Serena Simmons Connelly was the most generous person I have ever known.

Serena gave all the time. This week I read through every email from Serena, every meeting, visit, event, and looking back I see it with great clarity: every time, Serena was giving.

Everyone knows that Serena supported so much in this community with an amazing generosity of resources. But to me what mattered was how she gave. She gave with her whole being. She shared vast amounts of her time. She connected so many of us in this community together, new relationships, new projects, new ideas that would never have been born without her. She opened her home to us. She shared her family with us. She took us places. She brought the world to us.

Serena was a teacher to everyone who had ears. She taught me about children and education and refugees and women, about war and equity and culture and empowerment. She taught me what Montessori means, and the difference between deaf and Deaf. Serena taught me what a social enterprise really is. She taught me what it means to be a philanthropist and how to be an impact investor.

She gave us love. Serena had a huge smile and a warm hug and boundless optimism. Her encouragement gave so many of us courage to follow big dreams. She gave us permission to take risks that no one else would, because she knew the power of learning through experience. She believed in us.

She gave us each other. “You should know Byron Sanders.” “Have you seen the Deaf Action Center?” “Do you know the Texas Muslim Women’s Foundation?” “Come meet Ishmael Beah.” “Let’s go to the Montessori school.” “I want to show you BOMLA.” “Come learn about the Human Rights Initiative.” “Let me introduce you.” “Be my guest.” “Meet my friend. Tell her your idea!”

Serena gave us her name. “Tell them I’m behind you!” “Tell them to call me!” “Do you want to have a gathering at my house?” “Tell them I sent you.”

Serena never stopped. She worked hard, even when she wasn’t feeling well. She cared for everyone else, giving and sharing and supporting others all throughout many very difficult circumstances of her own. Serena served us at her kitchen table, when she couldn’t partake herself.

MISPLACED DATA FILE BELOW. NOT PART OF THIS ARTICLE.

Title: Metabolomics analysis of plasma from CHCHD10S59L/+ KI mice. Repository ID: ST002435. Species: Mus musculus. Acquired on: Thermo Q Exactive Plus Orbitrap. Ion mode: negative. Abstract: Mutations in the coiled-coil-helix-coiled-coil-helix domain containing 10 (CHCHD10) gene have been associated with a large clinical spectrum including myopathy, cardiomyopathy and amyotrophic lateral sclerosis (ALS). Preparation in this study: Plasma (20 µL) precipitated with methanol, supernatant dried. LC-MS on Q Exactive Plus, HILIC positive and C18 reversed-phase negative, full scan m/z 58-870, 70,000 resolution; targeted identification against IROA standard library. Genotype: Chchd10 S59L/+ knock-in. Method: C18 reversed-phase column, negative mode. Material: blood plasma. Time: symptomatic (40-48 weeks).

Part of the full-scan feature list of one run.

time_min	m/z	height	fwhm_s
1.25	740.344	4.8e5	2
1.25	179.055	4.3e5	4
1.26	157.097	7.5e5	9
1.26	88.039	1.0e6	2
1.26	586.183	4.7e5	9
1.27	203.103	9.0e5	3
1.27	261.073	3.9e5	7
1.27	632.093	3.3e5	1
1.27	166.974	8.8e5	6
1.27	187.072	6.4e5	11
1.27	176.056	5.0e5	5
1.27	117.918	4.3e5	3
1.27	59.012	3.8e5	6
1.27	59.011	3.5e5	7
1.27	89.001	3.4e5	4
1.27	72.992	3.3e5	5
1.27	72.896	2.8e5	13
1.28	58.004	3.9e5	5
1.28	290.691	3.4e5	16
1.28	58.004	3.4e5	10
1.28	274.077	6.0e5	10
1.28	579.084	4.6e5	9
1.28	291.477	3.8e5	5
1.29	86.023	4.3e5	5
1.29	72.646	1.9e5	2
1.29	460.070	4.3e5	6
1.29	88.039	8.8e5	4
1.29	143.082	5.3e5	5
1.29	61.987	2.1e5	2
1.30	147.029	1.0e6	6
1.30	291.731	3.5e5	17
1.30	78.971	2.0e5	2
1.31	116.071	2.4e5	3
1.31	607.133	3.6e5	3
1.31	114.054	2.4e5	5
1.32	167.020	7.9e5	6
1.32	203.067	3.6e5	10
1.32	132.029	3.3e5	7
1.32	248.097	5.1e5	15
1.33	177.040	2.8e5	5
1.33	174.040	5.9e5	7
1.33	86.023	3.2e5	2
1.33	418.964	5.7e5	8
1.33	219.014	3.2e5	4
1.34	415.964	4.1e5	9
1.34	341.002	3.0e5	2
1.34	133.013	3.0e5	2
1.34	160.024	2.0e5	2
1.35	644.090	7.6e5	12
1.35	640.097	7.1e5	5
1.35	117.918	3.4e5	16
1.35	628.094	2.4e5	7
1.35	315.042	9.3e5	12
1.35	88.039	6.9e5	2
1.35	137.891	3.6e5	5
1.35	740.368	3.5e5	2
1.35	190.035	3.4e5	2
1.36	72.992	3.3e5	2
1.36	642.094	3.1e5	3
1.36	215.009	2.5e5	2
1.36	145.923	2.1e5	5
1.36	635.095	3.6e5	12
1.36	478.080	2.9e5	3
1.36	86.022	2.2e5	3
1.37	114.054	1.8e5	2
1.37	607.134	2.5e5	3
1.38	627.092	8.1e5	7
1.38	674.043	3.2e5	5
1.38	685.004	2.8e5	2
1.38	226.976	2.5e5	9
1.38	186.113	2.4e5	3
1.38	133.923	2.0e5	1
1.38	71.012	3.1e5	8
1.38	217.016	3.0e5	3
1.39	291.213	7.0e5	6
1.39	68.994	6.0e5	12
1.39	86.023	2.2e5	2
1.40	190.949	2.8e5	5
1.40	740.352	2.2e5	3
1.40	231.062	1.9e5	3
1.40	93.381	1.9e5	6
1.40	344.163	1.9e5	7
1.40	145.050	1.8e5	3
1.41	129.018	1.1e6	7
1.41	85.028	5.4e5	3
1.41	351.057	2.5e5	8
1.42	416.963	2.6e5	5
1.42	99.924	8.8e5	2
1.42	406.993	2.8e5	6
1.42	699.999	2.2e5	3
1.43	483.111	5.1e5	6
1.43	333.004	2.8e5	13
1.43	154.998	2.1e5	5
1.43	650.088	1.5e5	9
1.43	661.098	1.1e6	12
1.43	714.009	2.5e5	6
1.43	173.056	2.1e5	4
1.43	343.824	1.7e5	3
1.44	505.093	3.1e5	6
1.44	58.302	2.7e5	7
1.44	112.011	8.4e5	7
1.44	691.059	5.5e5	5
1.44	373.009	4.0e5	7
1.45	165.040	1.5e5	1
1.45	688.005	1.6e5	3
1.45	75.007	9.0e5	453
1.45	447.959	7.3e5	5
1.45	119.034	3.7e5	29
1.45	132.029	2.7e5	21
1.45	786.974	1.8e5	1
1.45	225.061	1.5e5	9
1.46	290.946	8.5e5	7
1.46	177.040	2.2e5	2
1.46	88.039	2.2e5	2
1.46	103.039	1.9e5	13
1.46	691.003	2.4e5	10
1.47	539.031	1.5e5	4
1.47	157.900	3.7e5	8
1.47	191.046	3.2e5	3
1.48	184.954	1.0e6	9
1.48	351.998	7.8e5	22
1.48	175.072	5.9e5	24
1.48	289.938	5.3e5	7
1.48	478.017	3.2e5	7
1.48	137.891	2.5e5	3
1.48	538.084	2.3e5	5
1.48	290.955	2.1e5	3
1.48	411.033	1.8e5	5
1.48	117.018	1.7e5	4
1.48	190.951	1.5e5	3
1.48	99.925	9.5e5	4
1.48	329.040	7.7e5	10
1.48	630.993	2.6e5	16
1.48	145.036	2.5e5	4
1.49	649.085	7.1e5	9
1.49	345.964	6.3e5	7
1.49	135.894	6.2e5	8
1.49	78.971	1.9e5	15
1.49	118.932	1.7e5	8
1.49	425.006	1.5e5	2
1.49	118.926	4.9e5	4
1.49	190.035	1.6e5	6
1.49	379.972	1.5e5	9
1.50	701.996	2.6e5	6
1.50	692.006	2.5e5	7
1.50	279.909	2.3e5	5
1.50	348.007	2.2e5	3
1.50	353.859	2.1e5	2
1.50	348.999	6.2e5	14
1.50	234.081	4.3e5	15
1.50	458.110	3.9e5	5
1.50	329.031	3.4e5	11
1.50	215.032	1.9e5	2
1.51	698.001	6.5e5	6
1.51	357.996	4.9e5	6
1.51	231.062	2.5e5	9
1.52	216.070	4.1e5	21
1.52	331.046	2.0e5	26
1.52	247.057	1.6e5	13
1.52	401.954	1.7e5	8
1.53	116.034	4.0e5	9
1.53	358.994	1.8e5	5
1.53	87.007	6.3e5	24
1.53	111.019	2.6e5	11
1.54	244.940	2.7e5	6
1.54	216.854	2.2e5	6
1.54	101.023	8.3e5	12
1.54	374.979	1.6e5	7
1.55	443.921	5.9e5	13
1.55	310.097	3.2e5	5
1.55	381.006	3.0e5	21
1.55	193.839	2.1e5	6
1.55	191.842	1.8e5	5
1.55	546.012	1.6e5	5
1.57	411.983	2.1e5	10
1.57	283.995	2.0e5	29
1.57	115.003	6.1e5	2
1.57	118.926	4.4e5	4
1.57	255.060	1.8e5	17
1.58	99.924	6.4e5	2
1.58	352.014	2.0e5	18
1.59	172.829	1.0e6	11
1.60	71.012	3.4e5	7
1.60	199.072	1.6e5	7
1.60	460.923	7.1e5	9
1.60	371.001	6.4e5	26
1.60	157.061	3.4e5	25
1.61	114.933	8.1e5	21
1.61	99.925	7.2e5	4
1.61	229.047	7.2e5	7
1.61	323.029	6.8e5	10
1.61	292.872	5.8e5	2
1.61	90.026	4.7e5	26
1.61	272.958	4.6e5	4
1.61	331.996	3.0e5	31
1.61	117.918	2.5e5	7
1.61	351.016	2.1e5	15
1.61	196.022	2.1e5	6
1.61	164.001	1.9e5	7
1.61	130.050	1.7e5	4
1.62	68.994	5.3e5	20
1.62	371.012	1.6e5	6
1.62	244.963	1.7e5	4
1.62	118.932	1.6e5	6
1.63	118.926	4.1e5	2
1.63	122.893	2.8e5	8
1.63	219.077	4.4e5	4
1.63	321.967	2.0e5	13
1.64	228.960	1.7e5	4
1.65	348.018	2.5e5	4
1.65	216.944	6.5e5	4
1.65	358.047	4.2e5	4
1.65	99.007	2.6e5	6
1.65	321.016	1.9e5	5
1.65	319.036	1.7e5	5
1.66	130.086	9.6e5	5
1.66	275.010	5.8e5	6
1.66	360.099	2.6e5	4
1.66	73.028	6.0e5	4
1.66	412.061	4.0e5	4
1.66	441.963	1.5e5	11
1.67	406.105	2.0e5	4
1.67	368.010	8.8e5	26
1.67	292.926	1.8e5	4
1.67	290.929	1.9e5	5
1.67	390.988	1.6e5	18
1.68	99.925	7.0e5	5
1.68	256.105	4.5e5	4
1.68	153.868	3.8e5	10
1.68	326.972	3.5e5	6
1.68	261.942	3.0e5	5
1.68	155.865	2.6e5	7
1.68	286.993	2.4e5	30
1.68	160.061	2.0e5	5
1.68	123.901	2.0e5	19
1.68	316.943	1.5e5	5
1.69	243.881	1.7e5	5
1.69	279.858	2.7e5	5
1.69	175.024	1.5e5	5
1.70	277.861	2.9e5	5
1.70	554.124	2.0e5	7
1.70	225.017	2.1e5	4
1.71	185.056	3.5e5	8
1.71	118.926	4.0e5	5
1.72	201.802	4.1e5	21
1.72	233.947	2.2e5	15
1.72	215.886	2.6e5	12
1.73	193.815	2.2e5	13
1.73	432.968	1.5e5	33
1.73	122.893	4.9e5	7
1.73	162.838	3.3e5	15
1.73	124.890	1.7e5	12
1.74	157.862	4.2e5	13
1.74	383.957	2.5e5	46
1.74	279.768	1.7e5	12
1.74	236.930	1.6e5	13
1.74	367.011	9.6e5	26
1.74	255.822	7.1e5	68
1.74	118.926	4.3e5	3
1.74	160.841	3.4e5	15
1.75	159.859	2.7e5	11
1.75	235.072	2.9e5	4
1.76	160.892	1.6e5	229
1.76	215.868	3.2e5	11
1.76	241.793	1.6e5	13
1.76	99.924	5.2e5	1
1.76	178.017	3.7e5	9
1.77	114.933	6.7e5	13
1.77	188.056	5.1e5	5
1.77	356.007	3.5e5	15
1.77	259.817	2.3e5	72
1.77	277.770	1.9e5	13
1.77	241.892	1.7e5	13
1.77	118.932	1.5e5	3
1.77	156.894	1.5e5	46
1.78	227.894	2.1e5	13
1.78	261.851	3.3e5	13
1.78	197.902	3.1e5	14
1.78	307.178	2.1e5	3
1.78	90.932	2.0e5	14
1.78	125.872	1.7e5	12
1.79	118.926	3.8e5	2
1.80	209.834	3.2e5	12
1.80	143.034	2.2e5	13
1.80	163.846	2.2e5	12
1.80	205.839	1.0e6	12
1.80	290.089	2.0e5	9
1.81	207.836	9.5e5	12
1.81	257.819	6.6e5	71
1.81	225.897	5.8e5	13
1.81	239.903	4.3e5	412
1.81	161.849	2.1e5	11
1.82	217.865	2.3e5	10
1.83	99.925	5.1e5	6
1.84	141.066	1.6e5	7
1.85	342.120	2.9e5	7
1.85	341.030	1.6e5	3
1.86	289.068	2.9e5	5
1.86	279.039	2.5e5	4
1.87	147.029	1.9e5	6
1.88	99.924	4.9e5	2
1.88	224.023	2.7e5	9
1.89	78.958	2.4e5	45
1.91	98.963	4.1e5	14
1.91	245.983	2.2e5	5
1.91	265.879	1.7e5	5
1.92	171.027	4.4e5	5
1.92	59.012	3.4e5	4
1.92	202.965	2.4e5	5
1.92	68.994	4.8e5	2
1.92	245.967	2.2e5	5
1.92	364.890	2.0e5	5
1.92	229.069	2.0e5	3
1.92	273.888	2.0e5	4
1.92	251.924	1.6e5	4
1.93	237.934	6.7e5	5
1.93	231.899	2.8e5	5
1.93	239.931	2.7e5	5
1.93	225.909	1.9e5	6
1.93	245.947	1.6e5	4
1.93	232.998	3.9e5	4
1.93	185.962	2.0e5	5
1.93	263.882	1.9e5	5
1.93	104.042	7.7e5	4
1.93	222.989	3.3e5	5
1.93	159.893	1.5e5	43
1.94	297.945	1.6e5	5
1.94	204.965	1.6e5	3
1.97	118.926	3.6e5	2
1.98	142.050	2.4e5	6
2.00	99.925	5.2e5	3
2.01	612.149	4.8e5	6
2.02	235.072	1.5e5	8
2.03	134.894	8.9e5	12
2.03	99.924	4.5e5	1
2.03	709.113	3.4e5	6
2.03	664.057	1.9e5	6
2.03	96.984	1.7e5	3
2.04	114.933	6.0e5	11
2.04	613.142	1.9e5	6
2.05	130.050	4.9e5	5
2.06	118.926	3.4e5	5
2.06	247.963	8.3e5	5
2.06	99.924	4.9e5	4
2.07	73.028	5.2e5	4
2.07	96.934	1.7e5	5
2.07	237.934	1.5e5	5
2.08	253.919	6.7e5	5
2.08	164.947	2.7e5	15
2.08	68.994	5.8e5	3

Serena was my friend. Her messages were love and hugs and hearts. I absolutely loved going to visit her. I never once left a time with her without feeling completely energized.

I was supposed to visit Serena this month at home. Shelter in place prevented our last visit. Knowing how close Serena’s family is and the loss they are experiencing, I feel selfish being heartbroken, but I am.




I will stop with all of you to grieve the loss of a great human being, Serena Simmons Connelly. Then, I will honor Serena the best way I know how – to do as she did. Give, teach, offer ourselves to each other, lend our names, believe in each others’ dreams, send our love, and work hard to create the shift we’ve been seeking.

Author: Salah Boukadoum

I am co-founder of Soap Hope, a social venture that sells natural, healthful products online, then invests 100% of profits into anti-poverty programs for women worldwide. -- My business model is called Good Returns: corporate capital spends one year volunteering to solve a world problem, in the form of an interest-free loan to a sustainable impact organization. The company also serves as a storyteller for the impact organization, and the "cycle" unlocks new value for everyone involved. -- My vision is to transform Dallas into the center of the world for solving humanity's greatest problems. I call it "Impact City." -- Ideas: -- TEDx Talk: -- Venture: -- Model: -- Impact City:

2 thoughts on “Serena”

  1. She was our community’s most ardent champion for social innovation … for equity … for humanity in its most basic form: unfiltered, unselfish, unquestionable LOVE.

    I was texting a friend that Serena’s loss carved a big hole in our community.

    My iPhone autocorrected ‘hole’ to ‘hope.’

    I like to believe that Serena took over Siri for that second.

    May we each honor her legacy as she would challenge us to do: by putting our shoulder to the wheel of justice, and pushing as hard as we can.

    Thank you for sharing this, Salah.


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